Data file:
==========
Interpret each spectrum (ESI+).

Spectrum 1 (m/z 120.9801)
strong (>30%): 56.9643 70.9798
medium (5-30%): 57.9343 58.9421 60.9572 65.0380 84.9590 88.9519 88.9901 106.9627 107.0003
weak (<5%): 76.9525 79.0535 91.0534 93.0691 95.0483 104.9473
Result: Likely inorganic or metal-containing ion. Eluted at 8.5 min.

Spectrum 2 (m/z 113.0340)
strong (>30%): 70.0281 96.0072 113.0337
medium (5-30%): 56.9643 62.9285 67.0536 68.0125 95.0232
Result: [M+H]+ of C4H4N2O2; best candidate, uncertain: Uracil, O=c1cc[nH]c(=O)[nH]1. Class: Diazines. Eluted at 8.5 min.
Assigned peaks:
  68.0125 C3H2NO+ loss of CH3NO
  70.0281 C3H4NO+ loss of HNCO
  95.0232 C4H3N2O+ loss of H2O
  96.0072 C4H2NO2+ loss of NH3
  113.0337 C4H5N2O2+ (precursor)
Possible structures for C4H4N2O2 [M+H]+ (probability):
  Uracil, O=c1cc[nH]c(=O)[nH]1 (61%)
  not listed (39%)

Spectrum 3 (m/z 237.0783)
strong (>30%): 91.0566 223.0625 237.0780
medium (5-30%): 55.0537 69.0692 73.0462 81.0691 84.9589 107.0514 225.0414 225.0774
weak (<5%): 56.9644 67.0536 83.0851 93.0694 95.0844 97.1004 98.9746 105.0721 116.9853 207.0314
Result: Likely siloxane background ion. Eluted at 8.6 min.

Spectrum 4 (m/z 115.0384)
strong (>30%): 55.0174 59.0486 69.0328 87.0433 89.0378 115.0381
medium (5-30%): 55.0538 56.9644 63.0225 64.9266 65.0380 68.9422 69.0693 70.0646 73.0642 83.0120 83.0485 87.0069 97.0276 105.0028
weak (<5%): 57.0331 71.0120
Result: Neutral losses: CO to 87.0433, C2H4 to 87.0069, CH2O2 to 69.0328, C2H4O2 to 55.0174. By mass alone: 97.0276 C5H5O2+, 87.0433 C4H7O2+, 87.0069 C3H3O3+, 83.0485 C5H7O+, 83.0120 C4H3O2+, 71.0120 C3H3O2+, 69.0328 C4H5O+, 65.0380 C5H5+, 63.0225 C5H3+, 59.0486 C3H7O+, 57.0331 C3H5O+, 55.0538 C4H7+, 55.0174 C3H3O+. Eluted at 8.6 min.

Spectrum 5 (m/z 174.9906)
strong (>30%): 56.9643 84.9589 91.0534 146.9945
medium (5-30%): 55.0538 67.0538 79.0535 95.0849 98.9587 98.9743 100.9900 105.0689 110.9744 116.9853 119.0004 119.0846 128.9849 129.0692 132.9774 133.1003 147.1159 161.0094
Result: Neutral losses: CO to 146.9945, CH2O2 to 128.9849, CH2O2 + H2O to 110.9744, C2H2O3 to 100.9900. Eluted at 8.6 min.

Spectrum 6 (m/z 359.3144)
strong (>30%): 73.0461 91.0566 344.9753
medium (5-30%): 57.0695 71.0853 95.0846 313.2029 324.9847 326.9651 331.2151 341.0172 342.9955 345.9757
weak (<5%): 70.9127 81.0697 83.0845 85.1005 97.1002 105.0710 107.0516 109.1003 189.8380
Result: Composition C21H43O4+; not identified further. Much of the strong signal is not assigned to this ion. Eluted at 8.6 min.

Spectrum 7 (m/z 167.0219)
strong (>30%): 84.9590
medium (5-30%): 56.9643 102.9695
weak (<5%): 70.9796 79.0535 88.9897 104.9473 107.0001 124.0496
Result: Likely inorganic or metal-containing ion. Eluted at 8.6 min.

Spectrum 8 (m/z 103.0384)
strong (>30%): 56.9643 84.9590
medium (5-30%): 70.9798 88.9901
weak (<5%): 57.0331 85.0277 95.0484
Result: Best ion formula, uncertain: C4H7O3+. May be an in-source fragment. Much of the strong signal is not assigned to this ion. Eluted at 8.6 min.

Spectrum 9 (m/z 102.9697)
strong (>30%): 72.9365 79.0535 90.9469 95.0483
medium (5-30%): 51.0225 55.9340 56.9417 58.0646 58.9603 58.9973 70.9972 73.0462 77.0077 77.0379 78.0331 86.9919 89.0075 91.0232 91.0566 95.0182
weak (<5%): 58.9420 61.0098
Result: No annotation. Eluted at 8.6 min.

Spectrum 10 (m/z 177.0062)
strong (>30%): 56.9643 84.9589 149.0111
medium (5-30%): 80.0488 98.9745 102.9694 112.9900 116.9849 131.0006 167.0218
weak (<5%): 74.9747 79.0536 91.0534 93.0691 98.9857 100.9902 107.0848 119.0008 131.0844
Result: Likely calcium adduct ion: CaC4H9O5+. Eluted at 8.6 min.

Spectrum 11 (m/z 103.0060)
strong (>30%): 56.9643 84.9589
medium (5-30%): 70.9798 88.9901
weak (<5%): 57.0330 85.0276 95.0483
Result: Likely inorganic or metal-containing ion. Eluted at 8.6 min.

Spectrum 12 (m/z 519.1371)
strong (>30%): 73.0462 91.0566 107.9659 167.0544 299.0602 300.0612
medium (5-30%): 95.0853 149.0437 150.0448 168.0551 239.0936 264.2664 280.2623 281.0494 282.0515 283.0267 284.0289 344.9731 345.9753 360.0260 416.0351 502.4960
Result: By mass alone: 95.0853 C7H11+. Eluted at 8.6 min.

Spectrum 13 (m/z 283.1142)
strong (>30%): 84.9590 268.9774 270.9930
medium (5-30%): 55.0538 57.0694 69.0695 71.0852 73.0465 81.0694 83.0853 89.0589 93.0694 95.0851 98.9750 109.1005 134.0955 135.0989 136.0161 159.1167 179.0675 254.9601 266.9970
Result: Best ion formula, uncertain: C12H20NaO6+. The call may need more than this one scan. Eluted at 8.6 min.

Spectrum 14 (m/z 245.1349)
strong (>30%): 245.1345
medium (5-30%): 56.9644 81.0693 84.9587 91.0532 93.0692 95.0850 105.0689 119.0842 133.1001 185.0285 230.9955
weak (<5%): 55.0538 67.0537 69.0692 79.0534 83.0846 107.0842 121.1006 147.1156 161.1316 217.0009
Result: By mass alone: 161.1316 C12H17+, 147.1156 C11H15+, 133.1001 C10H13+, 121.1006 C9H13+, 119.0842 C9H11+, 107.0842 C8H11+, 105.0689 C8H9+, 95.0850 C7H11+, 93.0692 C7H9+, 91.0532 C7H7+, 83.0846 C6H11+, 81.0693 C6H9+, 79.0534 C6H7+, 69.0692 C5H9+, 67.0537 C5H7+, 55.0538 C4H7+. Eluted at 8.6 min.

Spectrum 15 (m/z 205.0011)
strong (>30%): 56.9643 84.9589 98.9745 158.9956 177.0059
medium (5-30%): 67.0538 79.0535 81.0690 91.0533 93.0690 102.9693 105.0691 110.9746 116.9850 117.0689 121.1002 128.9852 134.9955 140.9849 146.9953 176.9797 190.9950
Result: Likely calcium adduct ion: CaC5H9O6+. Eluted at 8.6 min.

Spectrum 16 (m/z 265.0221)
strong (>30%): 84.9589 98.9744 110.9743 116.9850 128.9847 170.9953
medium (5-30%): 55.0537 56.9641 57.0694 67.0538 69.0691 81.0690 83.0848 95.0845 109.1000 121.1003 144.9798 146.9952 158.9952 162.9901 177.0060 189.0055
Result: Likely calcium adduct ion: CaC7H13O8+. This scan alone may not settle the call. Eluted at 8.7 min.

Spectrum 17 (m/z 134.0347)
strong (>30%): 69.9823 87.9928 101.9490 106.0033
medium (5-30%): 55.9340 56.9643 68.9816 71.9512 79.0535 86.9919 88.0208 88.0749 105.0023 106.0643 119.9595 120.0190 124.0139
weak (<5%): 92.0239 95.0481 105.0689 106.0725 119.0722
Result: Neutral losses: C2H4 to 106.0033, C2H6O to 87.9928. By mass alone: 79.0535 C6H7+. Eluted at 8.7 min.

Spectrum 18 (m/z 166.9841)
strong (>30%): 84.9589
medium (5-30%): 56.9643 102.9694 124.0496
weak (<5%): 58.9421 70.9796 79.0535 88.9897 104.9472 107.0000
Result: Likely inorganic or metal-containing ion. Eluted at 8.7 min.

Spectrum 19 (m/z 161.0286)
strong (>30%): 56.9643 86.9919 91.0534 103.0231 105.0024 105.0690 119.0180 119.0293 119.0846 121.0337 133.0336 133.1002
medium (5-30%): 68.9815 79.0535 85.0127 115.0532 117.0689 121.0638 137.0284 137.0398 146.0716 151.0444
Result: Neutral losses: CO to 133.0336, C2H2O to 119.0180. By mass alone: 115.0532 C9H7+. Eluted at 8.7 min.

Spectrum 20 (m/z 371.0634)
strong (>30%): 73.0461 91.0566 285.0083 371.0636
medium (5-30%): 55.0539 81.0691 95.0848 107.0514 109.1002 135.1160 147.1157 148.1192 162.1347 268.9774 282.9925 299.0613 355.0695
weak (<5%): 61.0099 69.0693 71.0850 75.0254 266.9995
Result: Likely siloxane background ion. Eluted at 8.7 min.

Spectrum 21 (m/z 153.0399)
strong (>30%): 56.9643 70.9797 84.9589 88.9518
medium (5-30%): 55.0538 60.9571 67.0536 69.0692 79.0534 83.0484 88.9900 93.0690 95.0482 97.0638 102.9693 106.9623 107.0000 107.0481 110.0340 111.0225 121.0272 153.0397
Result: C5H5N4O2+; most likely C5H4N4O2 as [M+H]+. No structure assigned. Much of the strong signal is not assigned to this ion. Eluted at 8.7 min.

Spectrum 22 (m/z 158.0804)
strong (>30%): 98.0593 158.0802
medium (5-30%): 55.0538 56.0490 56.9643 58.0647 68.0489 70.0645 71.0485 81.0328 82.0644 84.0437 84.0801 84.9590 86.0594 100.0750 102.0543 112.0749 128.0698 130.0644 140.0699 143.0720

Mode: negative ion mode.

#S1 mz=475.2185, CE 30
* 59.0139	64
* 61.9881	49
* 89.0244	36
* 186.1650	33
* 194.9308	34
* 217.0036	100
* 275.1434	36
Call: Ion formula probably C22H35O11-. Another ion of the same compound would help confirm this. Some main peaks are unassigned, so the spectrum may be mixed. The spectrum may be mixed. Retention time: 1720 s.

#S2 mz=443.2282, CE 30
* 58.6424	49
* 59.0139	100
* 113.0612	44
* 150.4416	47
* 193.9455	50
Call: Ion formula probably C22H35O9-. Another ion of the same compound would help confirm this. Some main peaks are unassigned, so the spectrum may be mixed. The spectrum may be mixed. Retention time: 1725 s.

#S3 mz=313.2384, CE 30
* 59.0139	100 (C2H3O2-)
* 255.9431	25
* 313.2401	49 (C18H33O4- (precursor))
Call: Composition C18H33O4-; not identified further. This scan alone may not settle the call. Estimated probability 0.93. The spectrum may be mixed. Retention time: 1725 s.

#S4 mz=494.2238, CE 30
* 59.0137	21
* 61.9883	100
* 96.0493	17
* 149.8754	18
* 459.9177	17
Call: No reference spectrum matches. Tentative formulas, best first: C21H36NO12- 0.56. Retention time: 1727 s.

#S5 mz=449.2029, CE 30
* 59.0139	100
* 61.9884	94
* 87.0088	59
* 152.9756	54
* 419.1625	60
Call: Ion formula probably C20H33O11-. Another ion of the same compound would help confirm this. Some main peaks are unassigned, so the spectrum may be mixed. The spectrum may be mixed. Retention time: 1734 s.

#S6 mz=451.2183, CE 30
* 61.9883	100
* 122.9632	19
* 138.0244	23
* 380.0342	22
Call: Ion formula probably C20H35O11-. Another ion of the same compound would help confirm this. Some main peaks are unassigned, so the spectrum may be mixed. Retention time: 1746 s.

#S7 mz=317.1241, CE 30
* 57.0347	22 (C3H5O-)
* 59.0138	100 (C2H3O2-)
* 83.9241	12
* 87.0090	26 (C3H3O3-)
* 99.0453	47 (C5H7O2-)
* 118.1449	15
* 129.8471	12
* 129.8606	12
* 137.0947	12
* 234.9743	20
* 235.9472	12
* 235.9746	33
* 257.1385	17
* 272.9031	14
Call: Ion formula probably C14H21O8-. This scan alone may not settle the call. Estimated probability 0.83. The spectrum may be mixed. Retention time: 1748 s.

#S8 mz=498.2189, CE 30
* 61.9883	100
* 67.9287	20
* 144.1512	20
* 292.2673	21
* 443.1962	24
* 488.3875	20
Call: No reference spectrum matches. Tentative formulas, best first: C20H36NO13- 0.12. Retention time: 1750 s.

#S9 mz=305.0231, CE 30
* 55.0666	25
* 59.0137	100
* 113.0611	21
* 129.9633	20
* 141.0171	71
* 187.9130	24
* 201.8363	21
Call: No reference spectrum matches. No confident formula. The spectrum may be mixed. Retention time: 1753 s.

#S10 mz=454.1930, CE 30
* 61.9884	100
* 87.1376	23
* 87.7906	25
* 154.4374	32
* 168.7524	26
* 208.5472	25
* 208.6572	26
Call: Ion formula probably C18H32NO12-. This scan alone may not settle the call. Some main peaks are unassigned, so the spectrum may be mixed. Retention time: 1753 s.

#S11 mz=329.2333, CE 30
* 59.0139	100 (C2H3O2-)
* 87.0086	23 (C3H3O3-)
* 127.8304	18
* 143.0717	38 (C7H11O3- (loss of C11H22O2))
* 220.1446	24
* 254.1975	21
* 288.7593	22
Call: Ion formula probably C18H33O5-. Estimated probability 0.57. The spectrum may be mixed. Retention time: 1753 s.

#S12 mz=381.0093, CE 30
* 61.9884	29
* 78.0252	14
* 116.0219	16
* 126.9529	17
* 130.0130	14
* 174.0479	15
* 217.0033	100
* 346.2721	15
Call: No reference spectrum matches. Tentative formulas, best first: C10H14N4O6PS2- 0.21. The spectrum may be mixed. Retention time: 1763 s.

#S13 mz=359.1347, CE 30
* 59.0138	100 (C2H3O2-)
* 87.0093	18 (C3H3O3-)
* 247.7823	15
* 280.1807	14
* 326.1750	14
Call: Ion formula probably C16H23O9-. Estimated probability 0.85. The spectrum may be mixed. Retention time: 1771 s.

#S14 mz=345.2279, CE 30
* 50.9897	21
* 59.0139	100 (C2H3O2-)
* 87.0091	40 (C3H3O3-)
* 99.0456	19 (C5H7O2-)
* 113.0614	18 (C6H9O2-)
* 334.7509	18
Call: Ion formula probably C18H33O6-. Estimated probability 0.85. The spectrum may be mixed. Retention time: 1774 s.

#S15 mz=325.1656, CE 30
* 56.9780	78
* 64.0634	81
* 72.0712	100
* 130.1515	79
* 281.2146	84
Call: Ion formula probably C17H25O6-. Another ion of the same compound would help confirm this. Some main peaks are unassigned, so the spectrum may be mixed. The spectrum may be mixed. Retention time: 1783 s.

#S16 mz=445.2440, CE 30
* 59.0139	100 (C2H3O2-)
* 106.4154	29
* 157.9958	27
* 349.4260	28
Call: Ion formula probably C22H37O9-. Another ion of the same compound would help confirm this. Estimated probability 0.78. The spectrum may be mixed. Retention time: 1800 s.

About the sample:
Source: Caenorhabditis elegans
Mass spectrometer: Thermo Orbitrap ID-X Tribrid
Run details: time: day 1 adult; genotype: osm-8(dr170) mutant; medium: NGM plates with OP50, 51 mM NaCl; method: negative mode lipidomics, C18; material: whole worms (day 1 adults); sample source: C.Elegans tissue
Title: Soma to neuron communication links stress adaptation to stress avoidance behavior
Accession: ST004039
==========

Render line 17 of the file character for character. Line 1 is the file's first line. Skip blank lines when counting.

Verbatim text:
Possible structures for C4H4N2O2 [M+H]+ (probability):